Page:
This chapter focuses on the active dimension of social protection. As its name suggests, active social protection operates primarily by facilitating entry into the labor market for the unemployed and those out of the labor force. Fiscally, implementation of active labor market programs requires very large increases in public spending. Intellectually, active social protection requires a clear ideological transformation, toward a more productivist notion of solidarity and prioritarian orientation in social democratic egalitarianism. The active dimension of social protection is where the difference between social democrats and their center-right counterparts is clearest in policy paradigms.
Across the nine countries examined here, the transfer of power to social democracy almost always initiated the clear expansion of various measures in active social protection. By contrast, center-right incumbency demonstrated much less enthusiasm in increasing the active measures. Instead, there was either little action or, in some cases, much enthusiasm for rolling back existing active schemes. Such consistent policy contrast between left and right incumbencies across diverse country settings clearly reflects a power resources pattern of welfare state changes. While there are strong policy paradigm contrasts for different partisan governments, within the same type of partisan government there are also enormous diversities across countries in policy implementation. Here, institutional constraints provide the key explanation.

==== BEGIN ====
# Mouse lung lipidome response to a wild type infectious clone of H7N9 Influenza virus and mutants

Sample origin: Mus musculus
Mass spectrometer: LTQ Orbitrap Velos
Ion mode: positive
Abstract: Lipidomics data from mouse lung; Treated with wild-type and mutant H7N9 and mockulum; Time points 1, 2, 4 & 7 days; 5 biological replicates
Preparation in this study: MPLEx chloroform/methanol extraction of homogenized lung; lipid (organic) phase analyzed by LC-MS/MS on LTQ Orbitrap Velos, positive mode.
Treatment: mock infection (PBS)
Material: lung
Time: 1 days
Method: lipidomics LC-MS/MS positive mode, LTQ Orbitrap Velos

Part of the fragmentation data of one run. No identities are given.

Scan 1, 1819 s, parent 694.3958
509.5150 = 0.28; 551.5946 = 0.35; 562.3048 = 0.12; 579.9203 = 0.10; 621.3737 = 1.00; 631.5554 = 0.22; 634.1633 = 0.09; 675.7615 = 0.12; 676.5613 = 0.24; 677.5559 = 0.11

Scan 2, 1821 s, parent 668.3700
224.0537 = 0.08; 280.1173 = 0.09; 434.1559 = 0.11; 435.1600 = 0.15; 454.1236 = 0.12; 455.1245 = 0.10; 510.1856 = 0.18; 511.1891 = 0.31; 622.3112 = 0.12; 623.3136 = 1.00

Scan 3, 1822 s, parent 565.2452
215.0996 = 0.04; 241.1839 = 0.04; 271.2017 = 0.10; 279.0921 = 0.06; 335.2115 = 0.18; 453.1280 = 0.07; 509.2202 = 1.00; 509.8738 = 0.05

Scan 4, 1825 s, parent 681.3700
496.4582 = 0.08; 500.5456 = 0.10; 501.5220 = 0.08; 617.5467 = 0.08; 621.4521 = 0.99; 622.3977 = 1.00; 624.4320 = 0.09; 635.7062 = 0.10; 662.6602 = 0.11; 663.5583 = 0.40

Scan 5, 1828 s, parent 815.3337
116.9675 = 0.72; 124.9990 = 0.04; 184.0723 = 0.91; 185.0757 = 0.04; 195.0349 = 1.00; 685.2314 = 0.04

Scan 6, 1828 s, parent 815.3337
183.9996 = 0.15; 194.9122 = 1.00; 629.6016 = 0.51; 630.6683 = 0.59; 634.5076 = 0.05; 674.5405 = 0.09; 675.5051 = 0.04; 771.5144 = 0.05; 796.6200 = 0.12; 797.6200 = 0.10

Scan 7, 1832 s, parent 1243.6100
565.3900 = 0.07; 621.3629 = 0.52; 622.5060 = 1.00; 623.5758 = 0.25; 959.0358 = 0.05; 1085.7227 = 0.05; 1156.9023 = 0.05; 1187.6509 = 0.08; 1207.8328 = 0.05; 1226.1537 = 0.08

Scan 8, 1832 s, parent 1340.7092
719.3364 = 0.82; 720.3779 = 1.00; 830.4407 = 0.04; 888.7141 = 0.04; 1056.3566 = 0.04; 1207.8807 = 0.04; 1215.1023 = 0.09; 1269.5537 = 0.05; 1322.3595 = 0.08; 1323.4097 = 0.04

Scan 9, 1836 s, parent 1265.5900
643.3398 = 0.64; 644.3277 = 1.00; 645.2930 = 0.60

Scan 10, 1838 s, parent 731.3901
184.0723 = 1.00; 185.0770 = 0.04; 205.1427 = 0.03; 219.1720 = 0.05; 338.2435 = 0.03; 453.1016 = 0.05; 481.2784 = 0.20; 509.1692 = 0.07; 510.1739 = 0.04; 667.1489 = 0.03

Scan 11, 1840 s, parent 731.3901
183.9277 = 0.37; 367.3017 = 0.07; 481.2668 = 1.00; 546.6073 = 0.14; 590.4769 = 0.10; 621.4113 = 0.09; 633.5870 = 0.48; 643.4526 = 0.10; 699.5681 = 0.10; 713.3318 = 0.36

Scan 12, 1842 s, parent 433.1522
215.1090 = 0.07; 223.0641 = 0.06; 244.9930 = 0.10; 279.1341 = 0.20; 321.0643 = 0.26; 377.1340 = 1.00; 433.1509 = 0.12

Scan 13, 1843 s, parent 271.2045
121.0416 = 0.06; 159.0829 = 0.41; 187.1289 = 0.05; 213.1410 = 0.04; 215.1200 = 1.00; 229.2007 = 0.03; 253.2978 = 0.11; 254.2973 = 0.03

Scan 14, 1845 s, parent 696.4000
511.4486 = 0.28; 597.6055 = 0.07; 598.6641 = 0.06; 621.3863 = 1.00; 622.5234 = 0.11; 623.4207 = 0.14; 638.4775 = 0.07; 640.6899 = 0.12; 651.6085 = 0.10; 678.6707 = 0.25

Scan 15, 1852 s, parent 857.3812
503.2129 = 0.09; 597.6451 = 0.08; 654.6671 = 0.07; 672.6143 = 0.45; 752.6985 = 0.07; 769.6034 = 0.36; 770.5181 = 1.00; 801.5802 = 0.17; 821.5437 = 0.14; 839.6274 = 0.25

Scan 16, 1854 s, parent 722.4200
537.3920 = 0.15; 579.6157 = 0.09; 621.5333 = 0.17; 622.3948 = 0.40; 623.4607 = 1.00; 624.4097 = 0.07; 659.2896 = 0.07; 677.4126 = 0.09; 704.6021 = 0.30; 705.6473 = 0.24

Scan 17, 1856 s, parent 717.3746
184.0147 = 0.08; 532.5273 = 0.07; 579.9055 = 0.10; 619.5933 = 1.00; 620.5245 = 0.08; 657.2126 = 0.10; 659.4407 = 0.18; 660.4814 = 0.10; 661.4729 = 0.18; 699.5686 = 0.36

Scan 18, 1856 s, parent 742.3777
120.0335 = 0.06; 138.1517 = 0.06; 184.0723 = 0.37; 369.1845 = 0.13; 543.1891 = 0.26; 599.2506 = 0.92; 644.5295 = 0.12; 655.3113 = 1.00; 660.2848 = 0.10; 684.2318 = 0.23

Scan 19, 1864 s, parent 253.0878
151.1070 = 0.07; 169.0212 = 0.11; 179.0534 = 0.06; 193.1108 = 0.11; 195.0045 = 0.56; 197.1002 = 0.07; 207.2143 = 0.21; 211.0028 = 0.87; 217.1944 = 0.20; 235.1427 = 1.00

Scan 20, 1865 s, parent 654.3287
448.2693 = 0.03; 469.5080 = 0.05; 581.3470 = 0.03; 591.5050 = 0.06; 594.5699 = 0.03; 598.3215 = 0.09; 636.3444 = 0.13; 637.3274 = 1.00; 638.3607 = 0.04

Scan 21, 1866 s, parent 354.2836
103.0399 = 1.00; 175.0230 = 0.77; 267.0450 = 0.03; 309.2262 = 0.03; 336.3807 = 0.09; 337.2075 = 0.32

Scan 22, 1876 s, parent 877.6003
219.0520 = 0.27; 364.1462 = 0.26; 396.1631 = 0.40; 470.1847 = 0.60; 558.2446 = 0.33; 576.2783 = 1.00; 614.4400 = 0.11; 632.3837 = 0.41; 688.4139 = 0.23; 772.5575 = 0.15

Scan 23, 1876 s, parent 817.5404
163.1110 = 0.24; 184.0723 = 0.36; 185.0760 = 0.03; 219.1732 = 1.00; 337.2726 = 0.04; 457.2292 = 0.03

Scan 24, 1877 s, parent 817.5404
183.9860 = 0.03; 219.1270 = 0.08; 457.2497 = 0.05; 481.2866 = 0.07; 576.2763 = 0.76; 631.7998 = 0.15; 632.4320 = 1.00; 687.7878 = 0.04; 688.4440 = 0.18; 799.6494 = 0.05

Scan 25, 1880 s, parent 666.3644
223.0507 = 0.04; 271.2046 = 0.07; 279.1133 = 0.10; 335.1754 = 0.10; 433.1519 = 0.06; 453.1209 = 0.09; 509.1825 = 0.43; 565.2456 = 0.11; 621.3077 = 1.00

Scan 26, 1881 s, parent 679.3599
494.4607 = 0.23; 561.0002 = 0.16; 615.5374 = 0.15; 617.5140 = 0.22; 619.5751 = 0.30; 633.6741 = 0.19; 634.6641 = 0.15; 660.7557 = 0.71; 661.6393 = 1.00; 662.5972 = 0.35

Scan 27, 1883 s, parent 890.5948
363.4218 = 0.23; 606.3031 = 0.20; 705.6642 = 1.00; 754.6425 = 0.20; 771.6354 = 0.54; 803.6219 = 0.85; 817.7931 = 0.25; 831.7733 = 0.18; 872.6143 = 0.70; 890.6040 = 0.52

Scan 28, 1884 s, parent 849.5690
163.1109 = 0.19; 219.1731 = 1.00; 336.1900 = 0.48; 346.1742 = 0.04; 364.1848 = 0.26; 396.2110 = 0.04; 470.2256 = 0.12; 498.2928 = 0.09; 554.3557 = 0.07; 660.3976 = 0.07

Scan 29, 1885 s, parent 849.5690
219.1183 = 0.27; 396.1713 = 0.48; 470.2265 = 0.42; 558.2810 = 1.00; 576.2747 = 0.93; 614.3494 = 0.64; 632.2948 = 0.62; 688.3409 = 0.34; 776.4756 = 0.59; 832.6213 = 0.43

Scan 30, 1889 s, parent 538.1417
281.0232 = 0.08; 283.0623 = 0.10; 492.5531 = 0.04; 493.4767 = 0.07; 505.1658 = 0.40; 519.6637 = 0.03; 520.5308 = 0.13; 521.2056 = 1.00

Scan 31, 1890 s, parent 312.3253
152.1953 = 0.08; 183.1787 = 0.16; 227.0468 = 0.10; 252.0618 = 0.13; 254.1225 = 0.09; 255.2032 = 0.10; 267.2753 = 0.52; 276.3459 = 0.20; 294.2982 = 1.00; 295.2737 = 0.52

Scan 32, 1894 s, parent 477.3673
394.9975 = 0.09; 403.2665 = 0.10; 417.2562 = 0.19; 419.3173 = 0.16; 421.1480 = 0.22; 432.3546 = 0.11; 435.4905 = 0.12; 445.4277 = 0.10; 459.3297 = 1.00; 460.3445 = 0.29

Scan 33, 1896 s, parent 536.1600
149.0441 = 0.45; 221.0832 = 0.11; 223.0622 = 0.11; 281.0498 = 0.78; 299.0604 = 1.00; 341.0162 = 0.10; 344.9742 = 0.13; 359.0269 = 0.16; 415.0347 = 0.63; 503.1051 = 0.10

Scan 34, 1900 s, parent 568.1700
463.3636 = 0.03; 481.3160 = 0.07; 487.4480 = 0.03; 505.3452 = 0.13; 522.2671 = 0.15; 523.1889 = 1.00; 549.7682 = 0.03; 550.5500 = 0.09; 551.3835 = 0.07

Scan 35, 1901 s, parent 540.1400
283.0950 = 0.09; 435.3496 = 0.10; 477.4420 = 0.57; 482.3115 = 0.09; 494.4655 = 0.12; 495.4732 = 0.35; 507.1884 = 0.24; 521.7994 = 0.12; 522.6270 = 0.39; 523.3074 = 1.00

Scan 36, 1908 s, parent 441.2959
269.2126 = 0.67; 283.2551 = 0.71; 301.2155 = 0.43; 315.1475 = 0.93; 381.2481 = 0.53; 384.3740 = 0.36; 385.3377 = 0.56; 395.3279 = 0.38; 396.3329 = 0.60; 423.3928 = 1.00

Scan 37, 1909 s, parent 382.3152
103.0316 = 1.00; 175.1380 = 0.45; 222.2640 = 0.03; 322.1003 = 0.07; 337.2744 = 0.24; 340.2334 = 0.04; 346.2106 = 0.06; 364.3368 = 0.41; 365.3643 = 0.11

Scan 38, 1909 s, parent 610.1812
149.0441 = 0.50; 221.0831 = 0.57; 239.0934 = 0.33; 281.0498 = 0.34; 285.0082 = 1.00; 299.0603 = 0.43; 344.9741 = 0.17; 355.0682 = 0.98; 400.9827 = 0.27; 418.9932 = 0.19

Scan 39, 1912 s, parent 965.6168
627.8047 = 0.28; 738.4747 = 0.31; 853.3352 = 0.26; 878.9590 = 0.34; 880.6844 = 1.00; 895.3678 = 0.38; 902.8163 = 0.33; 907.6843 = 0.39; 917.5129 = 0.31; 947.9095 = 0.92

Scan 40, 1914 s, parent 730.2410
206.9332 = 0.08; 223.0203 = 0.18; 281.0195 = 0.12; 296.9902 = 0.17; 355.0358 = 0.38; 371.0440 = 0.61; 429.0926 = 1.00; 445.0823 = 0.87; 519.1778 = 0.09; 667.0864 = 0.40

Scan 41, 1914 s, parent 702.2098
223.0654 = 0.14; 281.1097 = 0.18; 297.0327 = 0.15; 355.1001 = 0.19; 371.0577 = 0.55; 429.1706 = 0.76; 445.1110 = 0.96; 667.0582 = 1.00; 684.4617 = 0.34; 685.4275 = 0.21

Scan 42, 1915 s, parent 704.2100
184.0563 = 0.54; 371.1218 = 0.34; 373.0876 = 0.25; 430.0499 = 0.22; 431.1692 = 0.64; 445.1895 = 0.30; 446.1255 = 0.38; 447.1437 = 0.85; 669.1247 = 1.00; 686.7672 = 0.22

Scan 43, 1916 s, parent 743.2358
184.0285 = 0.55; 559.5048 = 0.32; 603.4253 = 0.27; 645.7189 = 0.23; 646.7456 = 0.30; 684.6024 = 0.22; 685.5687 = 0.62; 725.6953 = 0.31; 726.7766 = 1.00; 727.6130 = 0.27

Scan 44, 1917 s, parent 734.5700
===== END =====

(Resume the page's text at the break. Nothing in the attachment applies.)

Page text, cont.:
On a theoretical level, the nine country cases in this chapter illustrate the combination between a power-resources explanation of policy paradigms and a path-dependent explanation of policy implementation.